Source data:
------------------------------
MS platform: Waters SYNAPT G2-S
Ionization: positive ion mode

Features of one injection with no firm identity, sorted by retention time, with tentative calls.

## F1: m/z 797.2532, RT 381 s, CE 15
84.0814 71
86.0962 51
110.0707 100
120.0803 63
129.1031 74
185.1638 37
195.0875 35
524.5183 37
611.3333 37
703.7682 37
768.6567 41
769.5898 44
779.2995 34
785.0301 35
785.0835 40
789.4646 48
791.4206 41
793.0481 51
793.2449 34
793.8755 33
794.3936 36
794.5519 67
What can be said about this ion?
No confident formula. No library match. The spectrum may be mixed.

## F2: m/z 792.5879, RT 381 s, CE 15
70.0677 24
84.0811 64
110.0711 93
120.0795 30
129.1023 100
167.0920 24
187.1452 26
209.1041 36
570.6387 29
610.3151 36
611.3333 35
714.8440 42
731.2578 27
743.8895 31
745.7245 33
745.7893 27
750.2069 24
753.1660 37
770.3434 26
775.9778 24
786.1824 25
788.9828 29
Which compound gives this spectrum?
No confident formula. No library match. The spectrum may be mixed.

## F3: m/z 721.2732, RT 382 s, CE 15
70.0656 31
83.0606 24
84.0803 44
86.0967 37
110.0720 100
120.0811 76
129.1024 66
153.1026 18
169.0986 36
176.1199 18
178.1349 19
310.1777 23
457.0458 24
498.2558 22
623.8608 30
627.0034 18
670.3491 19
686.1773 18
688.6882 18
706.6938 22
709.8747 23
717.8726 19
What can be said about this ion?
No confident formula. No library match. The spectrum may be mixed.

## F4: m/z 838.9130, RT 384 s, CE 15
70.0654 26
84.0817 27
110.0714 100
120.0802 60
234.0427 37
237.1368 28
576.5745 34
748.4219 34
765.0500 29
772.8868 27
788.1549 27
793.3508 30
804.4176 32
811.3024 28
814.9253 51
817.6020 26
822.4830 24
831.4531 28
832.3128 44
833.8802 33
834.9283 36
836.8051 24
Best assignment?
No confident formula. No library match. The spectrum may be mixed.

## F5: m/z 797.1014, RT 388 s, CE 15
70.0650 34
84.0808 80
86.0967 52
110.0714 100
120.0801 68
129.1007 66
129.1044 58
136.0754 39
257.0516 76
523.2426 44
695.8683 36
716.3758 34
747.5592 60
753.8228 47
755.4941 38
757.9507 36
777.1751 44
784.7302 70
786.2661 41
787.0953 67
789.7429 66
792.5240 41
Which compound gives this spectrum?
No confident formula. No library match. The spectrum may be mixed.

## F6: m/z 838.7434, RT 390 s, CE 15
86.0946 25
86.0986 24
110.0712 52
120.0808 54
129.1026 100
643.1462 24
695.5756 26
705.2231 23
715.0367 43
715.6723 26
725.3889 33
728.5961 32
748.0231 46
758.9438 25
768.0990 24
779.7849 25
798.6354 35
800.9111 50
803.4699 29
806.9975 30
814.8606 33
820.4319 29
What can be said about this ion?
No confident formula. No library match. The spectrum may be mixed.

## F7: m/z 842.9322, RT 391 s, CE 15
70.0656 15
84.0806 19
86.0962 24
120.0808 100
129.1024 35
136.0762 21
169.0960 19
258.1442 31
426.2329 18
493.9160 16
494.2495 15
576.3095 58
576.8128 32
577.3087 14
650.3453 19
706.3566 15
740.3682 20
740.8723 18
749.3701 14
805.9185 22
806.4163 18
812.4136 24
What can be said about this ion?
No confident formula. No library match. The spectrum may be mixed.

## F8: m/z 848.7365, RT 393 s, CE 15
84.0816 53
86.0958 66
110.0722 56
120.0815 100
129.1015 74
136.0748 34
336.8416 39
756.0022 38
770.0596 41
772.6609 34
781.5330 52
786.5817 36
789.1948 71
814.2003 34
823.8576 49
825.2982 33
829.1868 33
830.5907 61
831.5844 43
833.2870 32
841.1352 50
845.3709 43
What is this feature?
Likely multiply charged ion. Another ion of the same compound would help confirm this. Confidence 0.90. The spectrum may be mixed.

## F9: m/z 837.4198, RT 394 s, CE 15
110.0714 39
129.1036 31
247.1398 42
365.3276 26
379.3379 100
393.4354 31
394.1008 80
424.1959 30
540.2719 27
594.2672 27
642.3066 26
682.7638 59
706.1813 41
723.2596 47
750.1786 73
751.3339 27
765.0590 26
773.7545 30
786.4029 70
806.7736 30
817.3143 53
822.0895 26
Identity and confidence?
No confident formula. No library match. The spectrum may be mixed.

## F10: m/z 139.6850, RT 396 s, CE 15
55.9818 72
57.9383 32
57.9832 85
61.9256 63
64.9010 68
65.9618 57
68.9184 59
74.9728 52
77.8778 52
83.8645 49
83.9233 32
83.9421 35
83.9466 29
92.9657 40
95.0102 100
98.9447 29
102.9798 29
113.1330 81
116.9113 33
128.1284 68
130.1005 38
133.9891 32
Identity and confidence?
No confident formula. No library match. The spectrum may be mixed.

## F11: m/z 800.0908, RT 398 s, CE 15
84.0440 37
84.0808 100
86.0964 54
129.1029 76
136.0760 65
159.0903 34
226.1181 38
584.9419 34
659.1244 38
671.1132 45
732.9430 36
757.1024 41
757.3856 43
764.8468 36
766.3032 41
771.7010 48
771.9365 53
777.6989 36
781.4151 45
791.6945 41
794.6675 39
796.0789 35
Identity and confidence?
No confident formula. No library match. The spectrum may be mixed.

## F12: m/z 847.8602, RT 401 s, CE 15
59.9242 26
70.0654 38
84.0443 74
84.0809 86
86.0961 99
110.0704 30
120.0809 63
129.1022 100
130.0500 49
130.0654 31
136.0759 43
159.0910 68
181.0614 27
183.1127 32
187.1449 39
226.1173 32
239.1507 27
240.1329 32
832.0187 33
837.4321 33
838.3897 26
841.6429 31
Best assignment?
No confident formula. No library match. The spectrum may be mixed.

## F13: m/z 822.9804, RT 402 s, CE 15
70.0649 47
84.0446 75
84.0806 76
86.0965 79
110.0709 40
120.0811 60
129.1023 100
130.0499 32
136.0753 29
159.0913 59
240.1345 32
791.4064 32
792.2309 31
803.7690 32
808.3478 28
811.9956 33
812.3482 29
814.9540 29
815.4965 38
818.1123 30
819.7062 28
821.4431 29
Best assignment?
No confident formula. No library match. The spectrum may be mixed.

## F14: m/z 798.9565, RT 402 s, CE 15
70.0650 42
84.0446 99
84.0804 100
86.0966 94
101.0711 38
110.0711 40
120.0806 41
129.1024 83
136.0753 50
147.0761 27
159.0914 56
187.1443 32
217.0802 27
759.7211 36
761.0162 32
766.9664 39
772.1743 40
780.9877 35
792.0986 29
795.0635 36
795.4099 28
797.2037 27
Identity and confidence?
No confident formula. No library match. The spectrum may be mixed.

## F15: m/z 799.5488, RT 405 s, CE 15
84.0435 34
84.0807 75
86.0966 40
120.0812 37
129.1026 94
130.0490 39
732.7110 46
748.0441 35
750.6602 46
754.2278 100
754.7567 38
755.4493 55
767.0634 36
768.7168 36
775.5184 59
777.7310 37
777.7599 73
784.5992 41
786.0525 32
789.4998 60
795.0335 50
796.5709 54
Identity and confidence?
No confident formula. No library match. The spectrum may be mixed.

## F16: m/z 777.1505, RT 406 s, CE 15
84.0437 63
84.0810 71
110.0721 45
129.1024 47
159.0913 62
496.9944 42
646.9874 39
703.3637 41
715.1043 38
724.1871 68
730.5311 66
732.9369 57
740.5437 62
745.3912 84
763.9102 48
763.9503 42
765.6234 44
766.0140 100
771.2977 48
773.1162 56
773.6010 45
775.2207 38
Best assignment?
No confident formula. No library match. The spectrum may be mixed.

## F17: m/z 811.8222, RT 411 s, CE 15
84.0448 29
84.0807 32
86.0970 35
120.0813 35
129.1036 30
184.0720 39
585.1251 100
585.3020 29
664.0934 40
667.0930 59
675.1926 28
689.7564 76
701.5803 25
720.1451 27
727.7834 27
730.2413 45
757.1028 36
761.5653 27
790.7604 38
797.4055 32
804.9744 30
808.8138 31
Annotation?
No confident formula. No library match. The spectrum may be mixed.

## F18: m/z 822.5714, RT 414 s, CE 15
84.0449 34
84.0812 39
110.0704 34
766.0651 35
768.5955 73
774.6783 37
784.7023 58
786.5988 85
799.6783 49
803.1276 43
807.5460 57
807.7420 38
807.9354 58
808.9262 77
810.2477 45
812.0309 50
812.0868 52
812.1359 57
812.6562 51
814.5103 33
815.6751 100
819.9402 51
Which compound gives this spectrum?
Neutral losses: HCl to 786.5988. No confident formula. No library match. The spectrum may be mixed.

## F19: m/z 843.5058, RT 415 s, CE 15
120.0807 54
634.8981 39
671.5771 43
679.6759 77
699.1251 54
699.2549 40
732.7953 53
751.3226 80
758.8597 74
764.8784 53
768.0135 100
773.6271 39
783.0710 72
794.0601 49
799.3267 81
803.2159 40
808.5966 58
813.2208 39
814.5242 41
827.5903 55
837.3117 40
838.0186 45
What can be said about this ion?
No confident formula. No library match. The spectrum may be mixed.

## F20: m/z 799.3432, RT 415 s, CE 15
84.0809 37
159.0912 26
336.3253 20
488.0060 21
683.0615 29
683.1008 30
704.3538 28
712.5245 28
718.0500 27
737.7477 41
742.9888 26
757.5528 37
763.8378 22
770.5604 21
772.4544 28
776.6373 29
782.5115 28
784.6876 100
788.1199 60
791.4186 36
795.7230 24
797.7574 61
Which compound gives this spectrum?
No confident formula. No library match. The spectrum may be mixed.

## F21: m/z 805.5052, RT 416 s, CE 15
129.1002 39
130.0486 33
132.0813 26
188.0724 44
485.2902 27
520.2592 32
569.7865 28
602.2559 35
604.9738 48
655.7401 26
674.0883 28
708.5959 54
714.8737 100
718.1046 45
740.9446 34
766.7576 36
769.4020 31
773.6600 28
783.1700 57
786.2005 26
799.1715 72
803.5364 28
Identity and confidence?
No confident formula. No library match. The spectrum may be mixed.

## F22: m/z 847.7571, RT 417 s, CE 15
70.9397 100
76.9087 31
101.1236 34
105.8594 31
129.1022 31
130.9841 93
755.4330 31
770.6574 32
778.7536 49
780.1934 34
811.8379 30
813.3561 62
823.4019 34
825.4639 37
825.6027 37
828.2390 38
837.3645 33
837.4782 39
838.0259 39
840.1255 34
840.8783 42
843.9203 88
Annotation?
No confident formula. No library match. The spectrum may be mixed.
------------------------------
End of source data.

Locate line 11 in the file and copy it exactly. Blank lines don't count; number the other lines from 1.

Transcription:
195.0875 35